Gary Johnston: I'm leaving. I'm out.
Spottswoode: No, Gary! You can't leave! We need you now, more than ever!
Gary Johnston: Don't you see what's going on out there? Everyone hates us!
Spottswoode: Hey, now, everyone hated Winnie the Pooh, too.
Gary Johnston: No, they didn't!
Spottswoode: Well, I did. That cocksucking bear killed Jack Kennedy!

Monday, December 12, 2005

Literary Quotes of the Day

Just finished Faulkner's 1939 novel "If I Forget Thee, Jerusalem" (for my book club), and we were all amused by the last two words of the book: "Women, shit."

But my favorite recently discovered literary quote was in Dostoevsky's "The Double" -- perhaps because it is just as random and out-of-nowhere in the book as it is here:

"The friends laughed heartily at the simplicity of the Turks, but paid tribute to their fanaticism, which they ascribed to opium."

Wednesday, December 07, 2005

Thank You, Eminem

Like most married couples, Kelly and I often struggle to tell the difference between "playful banter" and "hurtful insults."

So it's reassuring to see that Eminem is getting back together with his wife Kim. This must mean she has accepted his many threats to kill her, chop up her body, shoot her, etc. as "just playin'."

This really broadens the banter category for the rest of us!

Monday, December 05, 2005

Book Vs. Movie

Speaking of movie adaptations of books, there's a fun piece in this week's Time that compares recent film and decides which was better — the movie or the book.

Not sure if I agree with everything in there, but at least it means I shouldn't feel bad about never reading "Memoirs of a Geisha" — since apparently the movie is better.

Thursday, December 01, 2005

BuboBlog Reviews 'Pride and Prejudice'

As most of you know, Jane Austen is my [n-word]. When I was in high school, I devoured everything she ever wrote. But "Pride and Prejudice" was always my favorite. And I feel like this movie really gets it right.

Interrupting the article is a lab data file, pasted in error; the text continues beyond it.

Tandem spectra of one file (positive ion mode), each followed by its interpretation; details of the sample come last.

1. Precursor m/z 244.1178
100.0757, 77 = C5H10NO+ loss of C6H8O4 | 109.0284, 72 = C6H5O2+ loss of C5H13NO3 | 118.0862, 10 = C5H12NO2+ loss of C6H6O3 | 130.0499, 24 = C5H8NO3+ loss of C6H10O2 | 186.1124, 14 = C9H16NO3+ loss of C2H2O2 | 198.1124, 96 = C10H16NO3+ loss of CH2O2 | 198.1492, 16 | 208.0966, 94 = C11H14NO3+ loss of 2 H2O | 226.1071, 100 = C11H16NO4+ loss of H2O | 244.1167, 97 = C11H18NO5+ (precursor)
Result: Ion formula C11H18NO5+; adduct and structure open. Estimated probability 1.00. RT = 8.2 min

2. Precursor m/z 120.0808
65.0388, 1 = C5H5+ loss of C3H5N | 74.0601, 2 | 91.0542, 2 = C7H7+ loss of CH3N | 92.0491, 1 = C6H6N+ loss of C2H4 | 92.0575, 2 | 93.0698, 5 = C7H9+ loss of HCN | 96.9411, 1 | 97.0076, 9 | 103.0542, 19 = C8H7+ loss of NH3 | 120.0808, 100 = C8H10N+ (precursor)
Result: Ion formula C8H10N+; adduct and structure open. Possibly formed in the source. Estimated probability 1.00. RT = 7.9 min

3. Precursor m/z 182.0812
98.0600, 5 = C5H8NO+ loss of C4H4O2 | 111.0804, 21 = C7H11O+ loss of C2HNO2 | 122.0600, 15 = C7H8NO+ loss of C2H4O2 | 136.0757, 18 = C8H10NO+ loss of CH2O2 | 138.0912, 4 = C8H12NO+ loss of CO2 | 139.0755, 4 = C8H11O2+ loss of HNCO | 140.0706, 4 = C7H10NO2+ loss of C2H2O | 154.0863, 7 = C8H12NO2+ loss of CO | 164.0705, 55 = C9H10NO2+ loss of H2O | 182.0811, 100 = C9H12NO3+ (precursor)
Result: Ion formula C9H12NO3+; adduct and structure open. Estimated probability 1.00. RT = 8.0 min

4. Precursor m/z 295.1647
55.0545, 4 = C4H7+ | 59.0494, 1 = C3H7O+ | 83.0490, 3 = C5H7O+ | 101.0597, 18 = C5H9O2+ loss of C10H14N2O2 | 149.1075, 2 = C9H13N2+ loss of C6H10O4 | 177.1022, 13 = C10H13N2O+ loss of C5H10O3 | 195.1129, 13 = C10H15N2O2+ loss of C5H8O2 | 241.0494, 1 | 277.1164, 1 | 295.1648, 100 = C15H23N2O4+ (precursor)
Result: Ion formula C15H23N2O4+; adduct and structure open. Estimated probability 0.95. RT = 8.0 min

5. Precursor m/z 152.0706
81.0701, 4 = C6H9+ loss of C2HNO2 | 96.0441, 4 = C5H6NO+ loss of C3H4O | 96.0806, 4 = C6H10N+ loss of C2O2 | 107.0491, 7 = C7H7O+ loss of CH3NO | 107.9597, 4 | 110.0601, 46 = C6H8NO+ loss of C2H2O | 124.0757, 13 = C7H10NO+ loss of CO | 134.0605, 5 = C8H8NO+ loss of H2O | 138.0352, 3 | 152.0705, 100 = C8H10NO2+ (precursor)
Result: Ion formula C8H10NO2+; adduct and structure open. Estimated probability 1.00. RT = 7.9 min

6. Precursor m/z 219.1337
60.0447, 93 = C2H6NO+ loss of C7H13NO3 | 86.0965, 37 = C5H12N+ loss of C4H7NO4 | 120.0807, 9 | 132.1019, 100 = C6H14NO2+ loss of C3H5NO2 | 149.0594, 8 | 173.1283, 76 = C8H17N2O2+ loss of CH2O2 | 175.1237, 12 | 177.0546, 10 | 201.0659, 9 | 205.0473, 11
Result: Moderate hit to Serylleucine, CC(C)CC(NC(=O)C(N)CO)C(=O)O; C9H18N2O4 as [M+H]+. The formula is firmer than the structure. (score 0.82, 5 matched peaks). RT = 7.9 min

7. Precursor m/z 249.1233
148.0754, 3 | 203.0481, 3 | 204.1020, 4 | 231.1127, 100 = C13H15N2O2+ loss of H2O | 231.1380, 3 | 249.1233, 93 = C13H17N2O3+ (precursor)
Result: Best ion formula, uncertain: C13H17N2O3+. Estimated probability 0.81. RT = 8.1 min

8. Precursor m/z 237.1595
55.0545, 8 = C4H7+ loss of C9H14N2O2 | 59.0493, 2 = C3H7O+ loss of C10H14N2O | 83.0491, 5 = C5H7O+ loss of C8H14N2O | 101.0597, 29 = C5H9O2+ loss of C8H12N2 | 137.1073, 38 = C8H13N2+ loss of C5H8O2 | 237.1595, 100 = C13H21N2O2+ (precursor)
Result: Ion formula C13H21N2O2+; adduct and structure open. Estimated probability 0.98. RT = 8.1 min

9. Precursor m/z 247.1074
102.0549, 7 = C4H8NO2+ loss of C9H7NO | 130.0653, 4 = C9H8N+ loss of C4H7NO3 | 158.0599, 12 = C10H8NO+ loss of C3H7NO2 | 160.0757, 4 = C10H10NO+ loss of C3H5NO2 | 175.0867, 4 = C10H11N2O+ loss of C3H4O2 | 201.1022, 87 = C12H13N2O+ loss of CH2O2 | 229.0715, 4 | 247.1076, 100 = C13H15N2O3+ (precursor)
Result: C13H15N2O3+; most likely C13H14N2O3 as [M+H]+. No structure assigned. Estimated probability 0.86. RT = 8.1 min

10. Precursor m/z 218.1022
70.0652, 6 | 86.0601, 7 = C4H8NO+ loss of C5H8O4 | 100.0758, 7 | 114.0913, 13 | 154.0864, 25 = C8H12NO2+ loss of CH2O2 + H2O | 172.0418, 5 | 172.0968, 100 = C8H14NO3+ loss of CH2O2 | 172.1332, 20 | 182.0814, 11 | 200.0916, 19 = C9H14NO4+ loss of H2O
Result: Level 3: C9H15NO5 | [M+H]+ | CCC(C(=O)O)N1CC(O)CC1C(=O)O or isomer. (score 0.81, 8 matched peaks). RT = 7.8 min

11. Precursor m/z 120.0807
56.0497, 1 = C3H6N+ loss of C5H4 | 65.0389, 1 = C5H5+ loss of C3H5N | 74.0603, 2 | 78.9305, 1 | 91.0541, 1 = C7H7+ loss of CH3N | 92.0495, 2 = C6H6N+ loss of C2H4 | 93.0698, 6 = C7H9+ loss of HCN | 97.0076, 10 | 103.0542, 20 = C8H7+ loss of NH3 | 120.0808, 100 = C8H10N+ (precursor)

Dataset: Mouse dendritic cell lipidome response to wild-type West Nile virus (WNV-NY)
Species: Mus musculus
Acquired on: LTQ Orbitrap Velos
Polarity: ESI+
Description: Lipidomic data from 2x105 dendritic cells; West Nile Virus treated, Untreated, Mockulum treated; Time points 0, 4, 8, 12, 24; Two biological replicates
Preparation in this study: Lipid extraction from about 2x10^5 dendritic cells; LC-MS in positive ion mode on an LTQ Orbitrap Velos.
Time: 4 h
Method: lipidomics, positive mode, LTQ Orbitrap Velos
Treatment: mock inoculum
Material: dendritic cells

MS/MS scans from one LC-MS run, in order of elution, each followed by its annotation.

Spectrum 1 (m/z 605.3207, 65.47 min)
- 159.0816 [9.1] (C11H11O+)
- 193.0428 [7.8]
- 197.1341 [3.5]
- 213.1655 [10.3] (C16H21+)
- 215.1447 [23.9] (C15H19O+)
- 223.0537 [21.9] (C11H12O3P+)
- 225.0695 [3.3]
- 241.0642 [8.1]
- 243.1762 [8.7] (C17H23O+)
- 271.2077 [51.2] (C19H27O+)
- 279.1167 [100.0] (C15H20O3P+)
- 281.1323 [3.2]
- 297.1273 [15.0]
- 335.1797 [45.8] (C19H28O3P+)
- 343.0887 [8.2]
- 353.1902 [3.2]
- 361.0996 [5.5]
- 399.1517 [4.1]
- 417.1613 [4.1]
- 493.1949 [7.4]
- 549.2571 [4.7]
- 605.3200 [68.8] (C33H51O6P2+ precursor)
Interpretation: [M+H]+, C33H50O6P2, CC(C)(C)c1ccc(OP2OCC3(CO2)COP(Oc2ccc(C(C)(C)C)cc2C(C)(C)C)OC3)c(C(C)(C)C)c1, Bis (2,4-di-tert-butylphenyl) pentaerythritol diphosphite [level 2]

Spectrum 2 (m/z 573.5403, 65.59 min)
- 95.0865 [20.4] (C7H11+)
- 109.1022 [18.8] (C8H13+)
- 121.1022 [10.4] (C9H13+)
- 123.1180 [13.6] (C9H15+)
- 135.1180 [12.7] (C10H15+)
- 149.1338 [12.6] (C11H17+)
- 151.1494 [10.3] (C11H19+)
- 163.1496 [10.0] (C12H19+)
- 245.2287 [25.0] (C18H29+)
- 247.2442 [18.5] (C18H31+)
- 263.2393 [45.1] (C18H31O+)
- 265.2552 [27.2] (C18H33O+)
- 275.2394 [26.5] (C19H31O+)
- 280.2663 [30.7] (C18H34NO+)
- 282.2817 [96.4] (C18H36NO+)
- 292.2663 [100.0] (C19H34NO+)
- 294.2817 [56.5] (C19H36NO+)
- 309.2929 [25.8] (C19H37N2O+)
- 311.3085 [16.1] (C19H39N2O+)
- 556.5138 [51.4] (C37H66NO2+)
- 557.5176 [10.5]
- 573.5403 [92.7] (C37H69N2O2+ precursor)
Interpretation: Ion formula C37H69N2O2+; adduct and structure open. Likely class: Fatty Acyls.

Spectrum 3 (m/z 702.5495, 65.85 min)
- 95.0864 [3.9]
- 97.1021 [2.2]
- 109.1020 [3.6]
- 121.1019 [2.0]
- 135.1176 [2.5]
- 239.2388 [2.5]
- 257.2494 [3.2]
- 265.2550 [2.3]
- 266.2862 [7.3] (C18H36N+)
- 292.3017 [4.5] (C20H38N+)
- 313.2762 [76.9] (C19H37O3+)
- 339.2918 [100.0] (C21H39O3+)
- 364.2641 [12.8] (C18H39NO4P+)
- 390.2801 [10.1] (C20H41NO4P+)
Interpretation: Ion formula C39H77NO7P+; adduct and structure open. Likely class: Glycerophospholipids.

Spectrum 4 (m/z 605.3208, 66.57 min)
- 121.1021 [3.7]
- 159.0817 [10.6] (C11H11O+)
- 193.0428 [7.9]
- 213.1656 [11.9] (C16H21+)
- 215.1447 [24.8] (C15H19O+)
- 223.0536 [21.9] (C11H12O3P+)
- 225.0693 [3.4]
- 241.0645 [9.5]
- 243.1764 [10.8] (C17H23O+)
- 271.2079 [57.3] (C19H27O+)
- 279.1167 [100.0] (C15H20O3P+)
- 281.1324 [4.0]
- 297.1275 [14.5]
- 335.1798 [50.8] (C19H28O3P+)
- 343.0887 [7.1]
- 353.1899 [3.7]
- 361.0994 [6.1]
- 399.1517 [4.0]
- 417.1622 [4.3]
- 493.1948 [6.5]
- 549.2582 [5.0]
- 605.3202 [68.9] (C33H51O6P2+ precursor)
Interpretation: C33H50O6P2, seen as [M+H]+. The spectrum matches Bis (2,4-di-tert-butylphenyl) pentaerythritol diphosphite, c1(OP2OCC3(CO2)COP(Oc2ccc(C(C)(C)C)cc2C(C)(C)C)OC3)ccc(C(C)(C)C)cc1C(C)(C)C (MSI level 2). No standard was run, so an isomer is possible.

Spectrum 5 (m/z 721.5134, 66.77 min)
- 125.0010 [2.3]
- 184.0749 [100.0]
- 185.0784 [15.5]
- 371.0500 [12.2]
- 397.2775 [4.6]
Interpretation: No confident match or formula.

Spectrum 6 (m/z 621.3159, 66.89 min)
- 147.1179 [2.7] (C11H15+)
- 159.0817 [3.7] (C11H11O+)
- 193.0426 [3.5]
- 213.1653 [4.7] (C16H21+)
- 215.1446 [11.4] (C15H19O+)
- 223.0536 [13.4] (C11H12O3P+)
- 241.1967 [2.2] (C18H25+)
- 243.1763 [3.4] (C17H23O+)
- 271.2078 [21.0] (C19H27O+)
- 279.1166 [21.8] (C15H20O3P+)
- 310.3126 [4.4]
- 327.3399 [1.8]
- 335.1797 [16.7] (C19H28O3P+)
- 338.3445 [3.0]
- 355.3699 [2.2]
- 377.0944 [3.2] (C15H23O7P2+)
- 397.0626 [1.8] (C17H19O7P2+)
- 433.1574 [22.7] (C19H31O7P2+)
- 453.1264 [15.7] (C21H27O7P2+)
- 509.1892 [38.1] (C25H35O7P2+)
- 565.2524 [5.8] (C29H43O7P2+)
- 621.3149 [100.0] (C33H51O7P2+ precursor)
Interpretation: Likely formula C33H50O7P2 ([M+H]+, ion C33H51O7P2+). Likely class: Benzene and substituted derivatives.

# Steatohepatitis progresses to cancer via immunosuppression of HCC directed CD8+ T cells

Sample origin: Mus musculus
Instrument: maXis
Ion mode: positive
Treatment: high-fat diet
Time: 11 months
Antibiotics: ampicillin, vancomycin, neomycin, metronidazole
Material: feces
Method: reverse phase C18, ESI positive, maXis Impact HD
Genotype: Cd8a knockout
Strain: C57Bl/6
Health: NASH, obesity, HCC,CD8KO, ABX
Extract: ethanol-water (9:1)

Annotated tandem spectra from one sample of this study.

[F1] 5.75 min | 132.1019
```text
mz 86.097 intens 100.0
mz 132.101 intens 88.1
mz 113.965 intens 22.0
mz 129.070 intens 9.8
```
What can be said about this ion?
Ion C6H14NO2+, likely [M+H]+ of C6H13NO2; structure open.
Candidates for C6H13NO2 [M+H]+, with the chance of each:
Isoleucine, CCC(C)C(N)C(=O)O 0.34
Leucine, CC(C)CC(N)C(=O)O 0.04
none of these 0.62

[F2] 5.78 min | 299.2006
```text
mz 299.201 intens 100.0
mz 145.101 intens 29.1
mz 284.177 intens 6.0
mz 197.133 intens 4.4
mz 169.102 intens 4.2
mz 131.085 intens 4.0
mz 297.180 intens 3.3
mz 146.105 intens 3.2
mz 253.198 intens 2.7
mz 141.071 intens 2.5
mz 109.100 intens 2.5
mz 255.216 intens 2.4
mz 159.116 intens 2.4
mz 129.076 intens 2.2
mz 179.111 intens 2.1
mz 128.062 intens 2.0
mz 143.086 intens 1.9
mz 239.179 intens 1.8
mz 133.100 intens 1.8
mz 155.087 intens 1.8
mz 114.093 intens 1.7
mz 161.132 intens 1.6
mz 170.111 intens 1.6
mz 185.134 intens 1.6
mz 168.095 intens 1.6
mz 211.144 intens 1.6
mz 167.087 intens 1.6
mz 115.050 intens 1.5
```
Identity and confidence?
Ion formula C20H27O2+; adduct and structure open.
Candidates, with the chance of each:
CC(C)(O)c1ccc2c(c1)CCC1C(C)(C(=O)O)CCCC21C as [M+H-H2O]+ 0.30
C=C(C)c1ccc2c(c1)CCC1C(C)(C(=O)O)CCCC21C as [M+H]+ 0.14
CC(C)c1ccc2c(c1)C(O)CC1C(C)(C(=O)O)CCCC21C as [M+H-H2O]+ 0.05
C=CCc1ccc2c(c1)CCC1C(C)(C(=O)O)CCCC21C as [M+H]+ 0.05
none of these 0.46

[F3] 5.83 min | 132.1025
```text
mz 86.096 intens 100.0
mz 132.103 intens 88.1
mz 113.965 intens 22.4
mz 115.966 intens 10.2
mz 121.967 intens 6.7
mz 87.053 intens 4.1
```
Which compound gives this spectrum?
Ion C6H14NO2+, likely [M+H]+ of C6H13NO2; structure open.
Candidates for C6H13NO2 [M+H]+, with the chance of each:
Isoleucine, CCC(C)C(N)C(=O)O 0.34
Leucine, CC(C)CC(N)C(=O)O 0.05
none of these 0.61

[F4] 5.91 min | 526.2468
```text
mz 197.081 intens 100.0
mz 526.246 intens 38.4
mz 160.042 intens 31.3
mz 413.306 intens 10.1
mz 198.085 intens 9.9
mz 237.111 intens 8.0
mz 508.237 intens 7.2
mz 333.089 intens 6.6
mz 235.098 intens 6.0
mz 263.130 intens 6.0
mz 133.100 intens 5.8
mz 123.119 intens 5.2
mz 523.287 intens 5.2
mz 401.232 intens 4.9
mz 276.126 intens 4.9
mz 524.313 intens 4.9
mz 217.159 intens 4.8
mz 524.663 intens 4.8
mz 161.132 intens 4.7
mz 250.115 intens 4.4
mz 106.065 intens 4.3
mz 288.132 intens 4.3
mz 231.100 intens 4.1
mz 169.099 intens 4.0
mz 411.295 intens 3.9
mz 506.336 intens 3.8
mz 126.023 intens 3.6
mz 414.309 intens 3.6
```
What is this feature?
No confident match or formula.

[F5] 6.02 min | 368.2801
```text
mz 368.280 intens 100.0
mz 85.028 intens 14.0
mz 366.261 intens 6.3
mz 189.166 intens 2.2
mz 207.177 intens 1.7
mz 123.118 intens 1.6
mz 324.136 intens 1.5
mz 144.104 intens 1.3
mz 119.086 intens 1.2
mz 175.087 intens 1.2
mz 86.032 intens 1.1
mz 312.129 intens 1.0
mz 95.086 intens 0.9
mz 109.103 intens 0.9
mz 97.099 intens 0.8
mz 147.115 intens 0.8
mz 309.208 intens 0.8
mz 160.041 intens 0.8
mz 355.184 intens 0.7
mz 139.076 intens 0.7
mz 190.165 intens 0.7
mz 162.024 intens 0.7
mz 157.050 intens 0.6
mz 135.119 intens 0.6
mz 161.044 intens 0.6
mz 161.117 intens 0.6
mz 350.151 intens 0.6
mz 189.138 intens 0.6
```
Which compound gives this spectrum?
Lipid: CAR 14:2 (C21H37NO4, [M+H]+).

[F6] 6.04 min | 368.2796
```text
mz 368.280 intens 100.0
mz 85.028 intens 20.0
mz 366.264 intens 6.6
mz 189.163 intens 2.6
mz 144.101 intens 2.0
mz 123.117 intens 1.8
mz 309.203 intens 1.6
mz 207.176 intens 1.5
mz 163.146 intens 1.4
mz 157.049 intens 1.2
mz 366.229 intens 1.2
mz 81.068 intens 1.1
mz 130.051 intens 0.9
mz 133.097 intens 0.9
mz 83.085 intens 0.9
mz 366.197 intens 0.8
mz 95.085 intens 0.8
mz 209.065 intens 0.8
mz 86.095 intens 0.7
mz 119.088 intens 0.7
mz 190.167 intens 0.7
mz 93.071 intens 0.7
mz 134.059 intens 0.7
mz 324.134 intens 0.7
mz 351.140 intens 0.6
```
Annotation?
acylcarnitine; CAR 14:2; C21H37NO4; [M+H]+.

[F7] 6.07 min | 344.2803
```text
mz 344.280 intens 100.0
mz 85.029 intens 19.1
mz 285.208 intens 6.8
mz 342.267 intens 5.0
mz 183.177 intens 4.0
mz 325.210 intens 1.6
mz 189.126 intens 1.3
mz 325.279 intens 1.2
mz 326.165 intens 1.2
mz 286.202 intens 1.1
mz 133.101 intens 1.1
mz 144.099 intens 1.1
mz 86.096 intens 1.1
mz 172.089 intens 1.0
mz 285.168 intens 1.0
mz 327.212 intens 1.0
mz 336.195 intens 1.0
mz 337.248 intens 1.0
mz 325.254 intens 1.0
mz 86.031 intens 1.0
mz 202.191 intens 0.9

Naturally, the 127-minute film couldn't go into the same kind of depth as the 1995 BBC miniseries. And I was concerned that no one could do Darcy like Colin Firth (who played him in the miniseries and also in the "Bridget Jones" movie). But this version's Matthew MacFadyen does a solid job.

The new film also was a bit less subtle than the miniseries (with the notable exception of Mr. Collins' character, who was more cartoonish in the BBC version). There's a scene tacked on at the very end that is very un-Jane Austen, for instance. And the New Yorker review made some snarky remarks about how the movie tried to turn Mr. Darcy into Wuthering Heights' Healthcliff (ostensibly because he crosses a foggy field at one point in the movie). They also complained about changing the timing of Lady Catherine's hissy-fit. But who cares — it worked.

I especially liked what they did with the ball scenes — the way the camera follows the twirling dancers as they exchange dialogue. There's this one exquisite shot that captures the whole sweep of the ball and the emotions of several different characters — all within one extended take. Great stuff.

Rating: **** (out of 4)